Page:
And I think there are dozens of managers out there, like those for teams in places like Kansas City and Pittsburgh, who would have loved to have had the "challenges" of managing All-Star players like A-Rod and Giambi.

True, Jason was a juicer, but so was Torre favorite Roger Clemens. And don't forget these other players from Torre's tenure as Yankees manager who also made it into the Mitchell Report: Chuck Knoblauch, Andy Pettitte, Gary Sheffield, Kevin Brown, David Justice, Jose Canseco, Mike Stanton, Jason Grimsley, Glenallen Hill, Denny Neagle, Ron Villone,Daniel Naulty, and Darren Holmes. Of course, some of them weren't exactly keys to the dynasty, but a bunch were. What did Torre know about their steroid use?

Granted, due to the nature of the sources for the Mitchell Report, the Yanks are overrepresented, but still. As Squawker reader Jonmouk71 writes, "Please Pope Josephus, 'stand-up' and tell us what you knew about steroid use in the Yankee clubhouse if you want us to respect or even listen to you." I will be curious to see if he talks about this subject at all in the book.

How about this description, written by the publisher (my emphasis added):

Torre’s last year, when constant ultimatums from the front office, devastating injuries, and a freak cloud of bugs on a warm September night in Cleveland forced him from a job he loved.
You have to wonder about the "facts" in a book that can't even get the month for a baseball playoff game correct.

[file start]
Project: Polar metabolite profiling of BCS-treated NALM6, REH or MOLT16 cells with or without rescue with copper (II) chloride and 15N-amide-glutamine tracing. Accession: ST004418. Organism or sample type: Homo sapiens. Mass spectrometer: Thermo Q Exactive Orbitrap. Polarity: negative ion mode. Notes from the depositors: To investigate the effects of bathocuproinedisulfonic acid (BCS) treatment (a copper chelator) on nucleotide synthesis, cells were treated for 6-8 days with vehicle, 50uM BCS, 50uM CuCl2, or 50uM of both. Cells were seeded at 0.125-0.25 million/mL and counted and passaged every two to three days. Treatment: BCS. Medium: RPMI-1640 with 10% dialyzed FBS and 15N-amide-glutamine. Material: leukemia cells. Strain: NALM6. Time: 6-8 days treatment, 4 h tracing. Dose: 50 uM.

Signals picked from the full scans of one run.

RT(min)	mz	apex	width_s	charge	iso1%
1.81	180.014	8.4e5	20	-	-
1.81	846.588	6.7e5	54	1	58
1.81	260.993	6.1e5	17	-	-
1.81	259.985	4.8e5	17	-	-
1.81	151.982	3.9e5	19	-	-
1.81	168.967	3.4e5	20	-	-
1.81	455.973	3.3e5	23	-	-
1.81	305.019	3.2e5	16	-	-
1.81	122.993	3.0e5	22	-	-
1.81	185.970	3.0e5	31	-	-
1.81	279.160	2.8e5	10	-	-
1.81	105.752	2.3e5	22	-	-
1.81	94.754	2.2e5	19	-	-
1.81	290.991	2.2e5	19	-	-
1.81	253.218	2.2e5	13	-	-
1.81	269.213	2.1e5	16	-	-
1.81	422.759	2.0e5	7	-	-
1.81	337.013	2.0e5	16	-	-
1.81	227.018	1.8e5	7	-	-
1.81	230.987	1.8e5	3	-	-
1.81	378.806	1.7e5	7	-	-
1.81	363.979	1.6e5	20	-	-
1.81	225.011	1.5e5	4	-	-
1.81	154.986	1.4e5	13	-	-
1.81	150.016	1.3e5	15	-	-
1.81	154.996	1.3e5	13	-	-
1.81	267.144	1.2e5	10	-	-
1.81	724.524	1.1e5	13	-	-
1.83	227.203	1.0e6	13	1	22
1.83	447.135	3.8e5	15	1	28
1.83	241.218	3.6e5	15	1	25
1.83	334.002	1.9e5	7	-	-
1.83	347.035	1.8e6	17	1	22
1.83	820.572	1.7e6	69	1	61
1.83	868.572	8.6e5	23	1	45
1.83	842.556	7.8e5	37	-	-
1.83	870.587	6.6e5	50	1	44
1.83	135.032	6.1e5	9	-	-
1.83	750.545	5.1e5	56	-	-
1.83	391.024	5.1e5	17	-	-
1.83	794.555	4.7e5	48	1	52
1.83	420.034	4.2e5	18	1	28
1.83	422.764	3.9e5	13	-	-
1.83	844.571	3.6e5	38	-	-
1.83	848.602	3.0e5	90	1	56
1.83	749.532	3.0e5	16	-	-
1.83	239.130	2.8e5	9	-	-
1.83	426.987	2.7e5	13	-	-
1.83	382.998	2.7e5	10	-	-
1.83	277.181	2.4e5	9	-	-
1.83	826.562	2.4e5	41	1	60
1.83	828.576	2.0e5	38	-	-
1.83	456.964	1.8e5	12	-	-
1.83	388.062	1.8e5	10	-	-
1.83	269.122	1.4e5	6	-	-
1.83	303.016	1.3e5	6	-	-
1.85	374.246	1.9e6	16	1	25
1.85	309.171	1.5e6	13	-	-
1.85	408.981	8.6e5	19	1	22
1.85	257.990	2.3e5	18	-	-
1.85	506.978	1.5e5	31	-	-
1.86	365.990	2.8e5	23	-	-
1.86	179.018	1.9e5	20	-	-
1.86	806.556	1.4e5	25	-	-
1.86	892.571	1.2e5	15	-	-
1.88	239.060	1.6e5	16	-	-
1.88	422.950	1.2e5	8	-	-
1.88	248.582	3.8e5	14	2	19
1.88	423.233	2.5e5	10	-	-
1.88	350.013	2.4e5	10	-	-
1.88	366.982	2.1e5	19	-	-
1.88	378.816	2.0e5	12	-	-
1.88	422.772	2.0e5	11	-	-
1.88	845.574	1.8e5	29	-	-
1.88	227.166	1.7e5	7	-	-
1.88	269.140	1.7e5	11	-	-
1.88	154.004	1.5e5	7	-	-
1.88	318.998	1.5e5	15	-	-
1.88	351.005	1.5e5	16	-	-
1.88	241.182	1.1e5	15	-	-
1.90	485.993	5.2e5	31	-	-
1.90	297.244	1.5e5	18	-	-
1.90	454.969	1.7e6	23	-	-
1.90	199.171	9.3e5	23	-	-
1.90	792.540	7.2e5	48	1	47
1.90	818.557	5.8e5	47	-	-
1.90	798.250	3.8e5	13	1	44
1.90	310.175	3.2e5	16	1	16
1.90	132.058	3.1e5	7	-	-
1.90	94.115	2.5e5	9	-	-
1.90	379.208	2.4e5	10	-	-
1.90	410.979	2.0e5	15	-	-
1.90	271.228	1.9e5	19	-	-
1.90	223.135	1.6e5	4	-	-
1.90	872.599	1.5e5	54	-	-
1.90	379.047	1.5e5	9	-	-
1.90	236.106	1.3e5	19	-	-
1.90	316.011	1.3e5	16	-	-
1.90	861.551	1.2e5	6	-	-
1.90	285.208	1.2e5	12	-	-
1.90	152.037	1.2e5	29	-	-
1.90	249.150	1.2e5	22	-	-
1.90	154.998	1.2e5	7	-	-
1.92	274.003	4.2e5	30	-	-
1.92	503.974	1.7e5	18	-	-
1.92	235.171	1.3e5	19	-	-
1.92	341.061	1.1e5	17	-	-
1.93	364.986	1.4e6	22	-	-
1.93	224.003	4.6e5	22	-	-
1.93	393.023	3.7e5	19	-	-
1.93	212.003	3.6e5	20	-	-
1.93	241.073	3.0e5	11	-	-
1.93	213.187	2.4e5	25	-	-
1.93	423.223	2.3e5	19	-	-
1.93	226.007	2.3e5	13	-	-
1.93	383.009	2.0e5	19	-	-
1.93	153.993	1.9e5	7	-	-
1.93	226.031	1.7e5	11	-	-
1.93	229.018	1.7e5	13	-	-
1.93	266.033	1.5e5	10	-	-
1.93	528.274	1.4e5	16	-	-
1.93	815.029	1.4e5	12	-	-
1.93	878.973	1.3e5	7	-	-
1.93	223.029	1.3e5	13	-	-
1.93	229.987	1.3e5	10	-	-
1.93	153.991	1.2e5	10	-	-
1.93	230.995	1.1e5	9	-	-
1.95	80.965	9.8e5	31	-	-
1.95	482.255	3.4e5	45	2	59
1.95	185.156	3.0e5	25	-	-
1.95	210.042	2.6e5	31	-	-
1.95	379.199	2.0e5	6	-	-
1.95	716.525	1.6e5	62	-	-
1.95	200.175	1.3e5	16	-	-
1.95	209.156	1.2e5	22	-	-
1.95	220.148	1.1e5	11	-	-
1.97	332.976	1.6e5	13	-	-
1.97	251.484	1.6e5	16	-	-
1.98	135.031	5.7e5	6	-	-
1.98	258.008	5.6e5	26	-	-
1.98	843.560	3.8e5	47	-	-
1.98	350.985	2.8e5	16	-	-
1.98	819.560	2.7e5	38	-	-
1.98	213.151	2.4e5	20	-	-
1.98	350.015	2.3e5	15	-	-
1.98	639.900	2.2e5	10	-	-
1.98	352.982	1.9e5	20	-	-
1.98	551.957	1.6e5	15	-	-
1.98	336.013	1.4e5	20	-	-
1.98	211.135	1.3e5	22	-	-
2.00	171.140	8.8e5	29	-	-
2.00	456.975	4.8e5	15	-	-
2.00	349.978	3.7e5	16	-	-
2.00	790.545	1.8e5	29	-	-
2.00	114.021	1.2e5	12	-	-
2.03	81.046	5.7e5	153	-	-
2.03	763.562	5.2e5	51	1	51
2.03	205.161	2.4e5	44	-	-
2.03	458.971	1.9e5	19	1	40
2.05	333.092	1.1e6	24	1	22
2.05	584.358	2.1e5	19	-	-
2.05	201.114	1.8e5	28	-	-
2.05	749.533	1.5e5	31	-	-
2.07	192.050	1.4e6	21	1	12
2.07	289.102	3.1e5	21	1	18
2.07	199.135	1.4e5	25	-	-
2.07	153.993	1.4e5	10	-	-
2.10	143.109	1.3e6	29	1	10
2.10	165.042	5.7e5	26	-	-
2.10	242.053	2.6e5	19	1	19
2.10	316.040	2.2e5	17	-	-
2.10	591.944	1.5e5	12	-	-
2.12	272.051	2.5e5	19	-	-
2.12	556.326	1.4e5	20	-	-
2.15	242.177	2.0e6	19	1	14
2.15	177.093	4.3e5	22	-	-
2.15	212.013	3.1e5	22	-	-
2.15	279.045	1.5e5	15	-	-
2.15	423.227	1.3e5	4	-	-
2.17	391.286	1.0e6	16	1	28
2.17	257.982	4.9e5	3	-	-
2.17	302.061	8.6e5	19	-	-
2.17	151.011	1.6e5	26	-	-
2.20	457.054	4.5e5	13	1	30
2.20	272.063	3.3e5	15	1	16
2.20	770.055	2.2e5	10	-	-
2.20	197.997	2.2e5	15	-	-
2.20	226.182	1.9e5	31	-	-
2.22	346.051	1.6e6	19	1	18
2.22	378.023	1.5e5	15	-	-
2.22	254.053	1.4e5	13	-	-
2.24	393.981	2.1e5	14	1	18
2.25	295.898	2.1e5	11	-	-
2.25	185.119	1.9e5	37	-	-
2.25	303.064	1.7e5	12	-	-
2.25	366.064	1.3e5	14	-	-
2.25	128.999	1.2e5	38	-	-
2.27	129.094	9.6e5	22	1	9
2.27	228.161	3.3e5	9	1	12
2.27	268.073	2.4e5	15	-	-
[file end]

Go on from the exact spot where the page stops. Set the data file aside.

And didn't Torre himself say in his farewell press conference that he should have gone to the mound during the Joba bug game? That was pretty much the only mea culpa he made that day about his entire tenure as a Yankee. Is he now backtracking on that one admission of ineptitude?

For all of Torre's histrionics about being insulted by the Yankees' contract offer, remember this: As Suzyn Waldman tearily reported on WCBS Radio the night that the Yankees lost to Cleveland, Torre and his coaches all acted as if it were his very last game. Yet within a week, he not only thought that he deserved a new contract, he thought he was entitled to a multi-year deal. And because the Yanks wouldn't go along with his demands, he's gotten his revenge with this tell-all book.

As one of our readers noted, I don't think the Yanks will be retiring No. 6 any time soon.

What do you think? Leave us a comment!

11 comments:

She-Fan said...

You make a great point, Lisa, about the way everybody acted after Cleveland beat us in the ALDS. It was a given that Torre wouldn't be back.

Symphony said...

"And didn't Torre himself say in his farewell press conference that he should have gone to the mound during the Joba bug game? That was pretty much the only mea culpa he made that day about his entire tenure as a Yankee. Is he now backtracking on that one admission of ineptitude?"